November 25, 2022

How Eric Smith Designed a Connecticut Home That’s Every Nature Lover’s Dream

When commissioned to decorate a quaint oasis in Greenwich, Connecticut, designer Eric Smith turned to a mix of old and new. He reworked the furniture belonging to the owner and made the new rooms even more comfortable in a Frank Lloyd Wright-like dwelling set in the middle of a picturesque forest.

Explore the entire abode — which may or may not make you feel ready to move into the woods — below.


The Office/Kitchenette

Durston Saylor

For the home study, “choosing furniture started with the owner’s Sam Maloof desk chairs that he bought years ago and loved,” Smith reveals. “We took that inspiration and had the rest of the furniture custom made.”

porchuckrdwritersstudio

Durston Saylor

Side chairs: Sam Maloof carpenter. Desk: Personalized. Splashback: Tim Mahoney of Mahoney Woodworks. Side table: Shades of light.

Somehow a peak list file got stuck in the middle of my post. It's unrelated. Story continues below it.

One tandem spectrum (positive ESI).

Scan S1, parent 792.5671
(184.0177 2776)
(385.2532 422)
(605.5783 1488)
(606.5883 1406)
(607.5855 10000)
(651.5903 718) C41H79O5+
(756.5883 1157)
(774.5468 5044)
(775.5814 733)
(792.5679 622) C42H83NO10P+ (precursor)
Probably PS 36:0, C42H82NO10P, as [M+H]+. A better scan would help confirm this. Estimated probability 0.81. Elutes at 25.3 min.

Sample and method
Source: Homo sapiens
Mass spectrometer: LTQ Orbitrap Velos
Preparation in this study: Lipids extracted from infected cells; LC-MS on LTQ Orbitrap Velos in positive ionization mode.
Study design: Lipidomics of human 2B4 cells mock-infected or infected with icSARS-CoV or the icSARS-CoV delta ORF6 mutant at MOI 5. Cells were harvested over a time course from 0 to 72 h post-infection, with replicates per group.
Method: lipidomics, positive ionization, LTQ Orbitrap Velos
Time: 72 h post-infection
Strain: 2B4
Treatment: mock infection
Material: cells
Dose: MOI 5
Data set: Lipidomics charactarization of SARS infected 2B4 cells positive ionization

The gallery

library

Durston Saylor

When designing the home gallery, the goal “was to create a constructed expression of an artist’s creative process, from start to finish,” says Smith. This process began with “sliding down a massive oak portal, then through a daylight-lit Poets Gallery, passing through the collection of 1,700 volumes of poetry that offer inspiration and precedent.”

Then, says the designer, you’ll walk through “the 30-inch-thick stone walls, [where] we really have the impression of leaving the structure, [then go] through the portal to the three-sided, full-height glass Writer’s Room, [which is] suspended above the descending ravine. The poet’s office is located in the center of the 180 degree view, [and] the forest surrounds you halfway up the trees.” Here, “the view and space provide reflection and solace for the creative work to begin,” Smith adds.


Outside

Outside

Durston Saylor

For the exterior of the house, the owner “requested a place in the woods for his art,” Smith divulges. “The story was to be of discovering and restoring the relic of a stone barn and setting up a driftwood-lined studio within it.”

Here, adds the designer, “the materials are simple, stone, wood and glass”. Smith made sure to incorporate “shades and strategically placed glass panels”, as well as wood that “never visibly touches the stone walls, floors, walls or ceiling”.

Outside

Durston Saylor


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